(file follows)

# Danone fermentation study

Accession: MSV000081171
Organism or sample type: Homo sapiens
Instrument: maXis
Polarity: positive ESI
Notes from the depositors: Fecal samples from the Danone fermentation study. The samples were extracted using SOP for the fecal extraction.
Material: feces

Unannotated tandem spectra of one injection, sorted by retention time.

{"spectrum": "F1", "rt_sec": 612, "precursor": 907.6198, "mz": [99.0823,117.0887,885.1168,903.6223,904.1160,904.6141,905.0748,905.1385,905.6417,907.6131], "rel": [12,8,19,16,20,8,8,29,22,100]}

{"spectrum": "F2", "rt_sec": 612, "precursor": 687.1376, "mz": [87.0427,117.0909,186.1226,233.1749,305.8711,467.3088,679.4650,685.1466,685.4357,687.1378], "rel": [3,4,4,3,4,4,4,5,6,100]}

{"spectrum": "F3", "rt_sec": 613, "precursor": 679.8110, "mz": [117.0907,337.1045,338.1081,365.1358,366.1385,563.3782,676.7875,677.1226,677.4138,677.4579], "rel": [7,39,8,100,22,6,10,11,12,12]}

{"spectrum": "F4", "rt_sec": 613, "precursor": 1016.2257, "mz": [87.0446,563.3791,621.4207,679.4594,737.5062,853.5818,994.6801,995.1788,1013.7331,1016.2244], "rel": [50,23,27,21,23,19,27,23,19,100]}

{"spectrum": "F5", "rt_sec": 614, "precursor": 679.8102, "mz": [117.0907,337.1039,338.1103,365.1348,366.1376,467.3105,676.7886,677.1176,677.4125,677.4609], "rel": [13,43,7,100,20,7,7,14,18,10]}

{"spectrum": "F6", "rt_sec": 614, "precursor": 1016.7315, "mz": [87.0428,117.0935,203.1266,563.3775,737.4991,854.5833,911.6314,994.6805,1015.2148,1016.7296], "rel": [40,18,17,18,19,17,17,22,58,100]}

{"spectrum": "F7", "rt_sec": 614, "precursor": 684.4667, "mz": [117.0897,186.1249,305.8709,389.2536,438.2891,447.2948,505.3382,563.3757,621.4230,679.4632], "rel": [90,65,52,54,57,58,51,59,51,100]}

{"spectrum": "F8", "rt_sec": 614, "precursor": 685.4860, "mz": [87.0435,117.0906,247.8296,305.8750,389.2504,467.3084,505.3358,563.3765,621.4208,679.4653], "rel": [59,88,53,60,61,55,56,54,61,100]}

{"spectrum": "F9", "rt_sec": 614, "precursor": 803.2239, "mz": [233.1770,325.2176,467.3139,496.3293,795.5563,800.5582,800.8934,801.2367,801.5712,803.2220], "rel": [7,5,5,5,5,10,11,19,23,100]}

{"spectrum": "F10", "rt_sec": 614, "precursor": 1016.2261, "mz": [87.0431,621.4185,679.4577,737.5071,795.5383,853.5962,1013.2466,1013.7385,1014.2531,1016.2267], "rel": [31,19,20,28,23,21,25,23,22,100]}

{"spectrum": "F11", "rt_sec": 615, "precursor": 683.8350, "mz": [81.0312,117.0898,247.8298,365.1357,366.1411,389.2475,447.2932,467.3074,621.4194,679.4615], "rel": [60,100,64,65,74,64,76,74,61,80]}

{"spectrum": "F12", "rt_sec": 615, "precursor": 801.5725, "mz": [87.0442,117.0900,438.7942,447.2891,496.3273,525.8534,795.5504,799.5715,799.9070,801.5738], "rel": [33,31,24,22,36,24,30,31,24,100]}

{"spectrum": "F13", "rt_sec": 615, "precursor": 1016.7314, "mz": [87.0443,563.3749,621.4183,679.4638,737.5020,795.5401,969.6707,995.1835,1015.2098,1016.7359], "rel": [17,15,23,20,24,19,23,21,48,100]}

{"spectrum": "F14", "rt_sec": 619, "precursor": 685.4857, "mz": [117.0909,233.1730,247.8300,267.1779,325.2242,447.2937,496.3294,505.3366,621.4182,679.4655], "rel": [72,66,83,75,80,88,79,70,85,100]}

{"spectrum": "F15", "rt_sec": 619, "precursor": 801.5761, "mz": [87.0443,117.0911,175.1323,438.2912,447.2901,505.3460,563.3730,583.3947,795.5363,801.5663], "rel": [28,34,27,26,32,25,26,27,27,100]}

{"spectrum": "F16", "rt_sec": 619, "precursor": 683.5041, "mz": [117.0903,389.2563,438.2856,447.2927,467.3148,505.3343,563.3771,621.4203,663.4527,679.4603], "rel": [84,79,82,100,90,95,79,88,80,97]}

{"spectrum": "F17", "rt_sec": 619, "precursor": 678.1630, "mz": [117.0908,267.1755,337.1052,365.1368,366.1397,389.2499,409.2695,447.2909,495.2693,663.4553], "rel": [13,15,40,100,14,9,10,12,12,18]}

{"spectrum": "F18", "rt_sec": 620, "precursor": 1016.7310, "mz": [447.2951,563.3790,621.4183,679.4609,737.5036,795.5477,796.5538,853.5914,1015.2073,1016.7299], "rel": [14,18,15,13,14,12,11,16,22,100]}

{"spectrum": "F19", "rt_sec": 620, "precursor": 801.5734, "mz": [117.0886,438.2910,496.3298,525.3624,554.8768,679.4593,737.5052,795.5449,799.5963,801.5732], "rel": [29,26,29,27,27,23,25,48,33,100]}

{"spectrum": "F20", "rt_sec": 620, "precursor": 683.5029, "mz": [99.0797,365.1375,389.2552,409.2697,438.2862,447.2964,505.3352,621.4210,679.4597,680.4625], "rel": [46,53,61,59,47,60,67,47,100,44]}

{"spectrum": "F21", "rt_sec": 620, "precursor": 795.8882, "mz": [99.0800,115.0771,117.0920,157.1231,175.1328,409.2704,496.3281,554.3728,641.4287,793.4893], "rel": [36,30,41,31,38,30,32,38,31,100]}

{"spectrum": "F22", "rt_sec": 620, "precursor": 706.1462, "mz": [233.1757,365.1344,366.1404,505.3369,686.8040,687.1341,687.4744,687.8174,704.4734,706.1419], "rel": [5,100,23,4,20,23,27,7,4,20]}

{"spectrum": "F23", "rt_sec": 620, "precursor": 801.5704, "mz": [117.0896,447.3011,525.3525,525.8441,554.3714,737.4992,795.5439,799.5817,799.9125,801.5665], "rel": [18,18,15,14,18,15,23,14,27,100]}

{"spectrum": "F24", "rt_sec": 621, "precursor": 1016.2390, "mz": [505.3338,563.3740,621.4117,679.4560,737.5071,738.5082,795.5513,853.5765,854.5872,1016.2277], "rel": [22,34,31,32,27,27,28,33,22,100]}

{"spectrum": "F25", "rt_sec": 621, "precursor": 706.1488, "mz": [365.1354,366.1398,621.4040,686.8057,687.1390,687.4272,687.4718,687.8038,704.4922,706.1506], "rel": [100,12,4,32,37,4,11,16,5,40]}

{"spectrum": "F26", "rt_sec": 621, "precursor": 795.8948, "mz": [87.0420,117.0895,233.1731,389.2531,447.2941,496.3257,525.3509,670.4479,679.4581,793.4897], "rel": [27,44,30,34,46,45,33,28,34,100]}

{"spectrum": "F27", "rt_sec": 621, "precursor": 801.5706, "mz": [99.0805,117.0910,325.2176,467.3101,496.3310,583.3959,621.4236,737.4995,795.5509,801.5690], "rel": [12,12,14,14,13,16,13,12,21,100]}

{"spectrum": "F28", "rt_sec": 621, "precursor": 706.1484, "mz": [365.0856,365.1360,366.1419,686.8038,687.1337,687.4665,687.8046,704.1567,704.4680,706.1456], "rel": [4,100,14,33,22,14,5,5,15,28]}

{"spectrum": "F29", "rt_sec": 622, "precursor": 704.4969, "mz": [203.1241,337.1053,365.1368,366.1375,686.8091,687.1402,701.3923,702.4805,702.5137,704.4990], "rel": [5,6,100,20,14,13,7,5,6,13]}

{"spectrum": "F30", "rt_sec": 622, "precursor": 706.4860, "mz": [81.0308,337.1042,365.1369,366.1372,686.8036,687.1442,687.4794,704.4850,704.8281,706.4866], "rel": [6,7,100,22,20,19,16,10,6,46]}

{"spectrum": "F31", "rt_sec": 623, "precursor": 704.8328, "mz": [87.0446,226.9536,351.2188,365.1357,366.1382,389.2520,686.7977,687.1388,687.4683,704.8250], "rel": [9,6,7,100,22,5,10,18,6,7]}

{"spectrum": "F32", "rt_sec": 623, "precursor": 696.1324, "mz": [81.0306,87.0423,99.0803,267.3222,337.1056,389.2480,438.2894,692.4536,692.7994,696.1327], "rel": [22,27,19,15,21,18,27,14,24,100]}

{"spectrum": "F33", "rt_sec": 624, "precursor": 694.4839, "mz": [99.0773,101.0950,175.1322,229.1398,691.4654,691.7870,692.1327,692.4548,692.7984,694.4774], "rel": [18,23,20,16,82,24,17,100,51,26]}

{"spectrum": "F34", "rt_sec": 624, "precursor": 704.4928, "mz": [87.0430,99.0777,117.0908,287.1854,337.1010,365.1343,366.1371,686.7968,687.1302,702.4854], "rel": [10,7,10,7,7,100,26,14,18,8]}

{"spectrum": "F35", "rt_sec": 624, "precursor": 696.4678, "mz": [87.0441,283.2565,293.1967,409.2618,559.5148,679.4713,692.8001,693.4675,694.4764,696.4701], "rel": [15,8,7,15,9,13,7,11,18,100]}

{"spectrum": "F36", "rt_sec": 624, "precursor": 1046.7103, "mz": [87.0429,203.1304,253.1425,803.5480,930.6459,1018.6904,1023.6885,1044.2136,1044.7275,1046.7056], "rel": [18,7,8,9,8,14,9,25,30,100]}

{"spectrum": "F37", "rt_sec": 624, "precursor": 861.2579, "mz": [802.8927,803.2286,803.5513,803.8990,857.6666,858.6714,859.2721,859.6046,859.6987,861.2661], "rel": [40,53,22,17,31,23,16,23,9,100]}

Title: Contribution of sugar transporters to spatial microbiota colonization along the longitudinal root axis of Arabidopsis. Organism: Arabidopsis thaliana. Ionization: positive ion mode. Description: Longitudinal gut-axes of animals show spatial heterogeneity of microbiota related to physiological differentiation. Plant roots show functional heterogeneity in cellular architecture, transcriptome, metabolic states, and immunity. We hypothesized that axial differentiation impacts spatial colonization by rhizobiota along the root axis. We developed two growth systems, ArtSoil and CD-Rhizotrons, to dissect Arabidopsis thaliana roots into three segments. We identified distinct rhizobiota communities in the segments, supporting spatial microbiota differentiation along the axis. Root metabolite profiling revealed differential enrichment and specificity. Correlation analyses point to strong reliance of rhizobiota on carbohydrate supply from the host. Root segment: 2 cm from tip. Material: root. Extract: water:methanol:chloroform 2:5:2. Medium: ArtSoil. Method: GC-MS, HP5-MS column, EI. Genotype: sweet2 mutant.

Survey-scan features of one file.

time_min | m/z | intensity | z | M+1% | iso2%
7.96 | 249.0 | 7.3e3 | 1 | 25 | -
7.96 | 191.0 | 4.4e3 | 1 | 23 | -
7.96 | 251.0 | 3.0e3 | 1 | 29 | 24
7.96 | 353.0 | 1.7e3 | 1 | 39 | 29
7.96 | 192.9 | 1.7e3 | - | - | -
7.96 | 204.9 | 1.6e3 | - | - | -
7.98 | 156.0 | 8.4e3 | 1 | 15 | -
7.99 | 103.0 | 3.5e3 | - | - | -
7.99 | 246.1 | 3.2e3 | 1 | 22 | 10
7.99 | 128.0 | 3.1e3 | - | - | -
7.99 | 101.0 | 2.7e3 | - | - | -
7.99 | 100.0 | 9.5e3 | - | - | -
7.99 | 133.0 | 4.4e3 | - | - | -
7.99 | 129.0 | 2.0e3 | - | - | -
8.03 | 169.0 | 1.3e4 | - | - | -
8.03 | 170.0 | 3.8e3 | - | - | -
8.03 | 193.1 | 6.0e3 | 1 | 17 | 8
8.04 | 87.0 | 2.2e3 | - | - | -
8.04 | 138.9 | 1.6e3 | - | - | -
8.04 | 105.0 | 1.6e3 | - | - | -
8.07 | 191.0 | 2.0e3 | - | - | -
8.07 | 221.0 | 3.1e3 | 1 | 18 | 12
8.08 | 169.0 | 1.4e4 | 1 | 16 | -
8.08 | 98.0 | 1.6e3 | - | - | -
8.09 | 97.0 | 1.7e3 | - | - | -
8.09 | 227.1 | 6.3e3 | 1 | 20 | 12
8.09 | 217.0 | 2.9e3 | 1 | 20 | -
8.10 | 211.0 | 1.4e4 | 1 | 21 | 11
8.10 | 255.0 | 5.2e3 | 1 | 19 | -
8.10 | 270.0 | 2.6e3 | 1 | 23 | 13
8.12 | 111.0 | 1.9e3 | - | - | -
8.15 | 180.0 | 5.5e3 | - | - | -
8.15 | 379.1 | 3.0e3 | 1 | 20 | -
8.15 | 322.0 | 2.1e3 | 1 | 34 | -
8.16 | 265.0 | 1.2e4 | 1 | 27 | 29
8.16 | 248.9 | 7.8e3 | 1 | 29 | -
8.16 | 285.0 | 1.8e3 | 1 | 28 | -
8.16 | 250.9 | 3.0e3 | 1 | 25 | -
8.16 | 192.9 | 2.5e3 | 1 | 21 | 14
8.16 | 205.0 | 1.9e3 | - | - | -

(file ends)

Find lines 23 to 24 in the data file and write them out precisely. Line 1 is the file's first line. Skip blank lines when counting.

{"spectrum": "F15", "rt_sec": 619, "precursor": 801.5761, "mz": [87.0443,117.0911,175.1323,438.2912,447.2901,505.3460,563.3730,583.3947,795.5363,801.5663], "rel": [28,34,27,26,32,25,26,27,27,100]}

{"spectrum": "F16", "rt_sec": 619, "precursor": 683.5041, "mz": [117.0903,389.2563,438.2856,447.2927,467.3148,505.3343,563.3771,621.4203,663.4527,679.4603], "rel": [84,79,82,100,90,95,79,88,80,97]}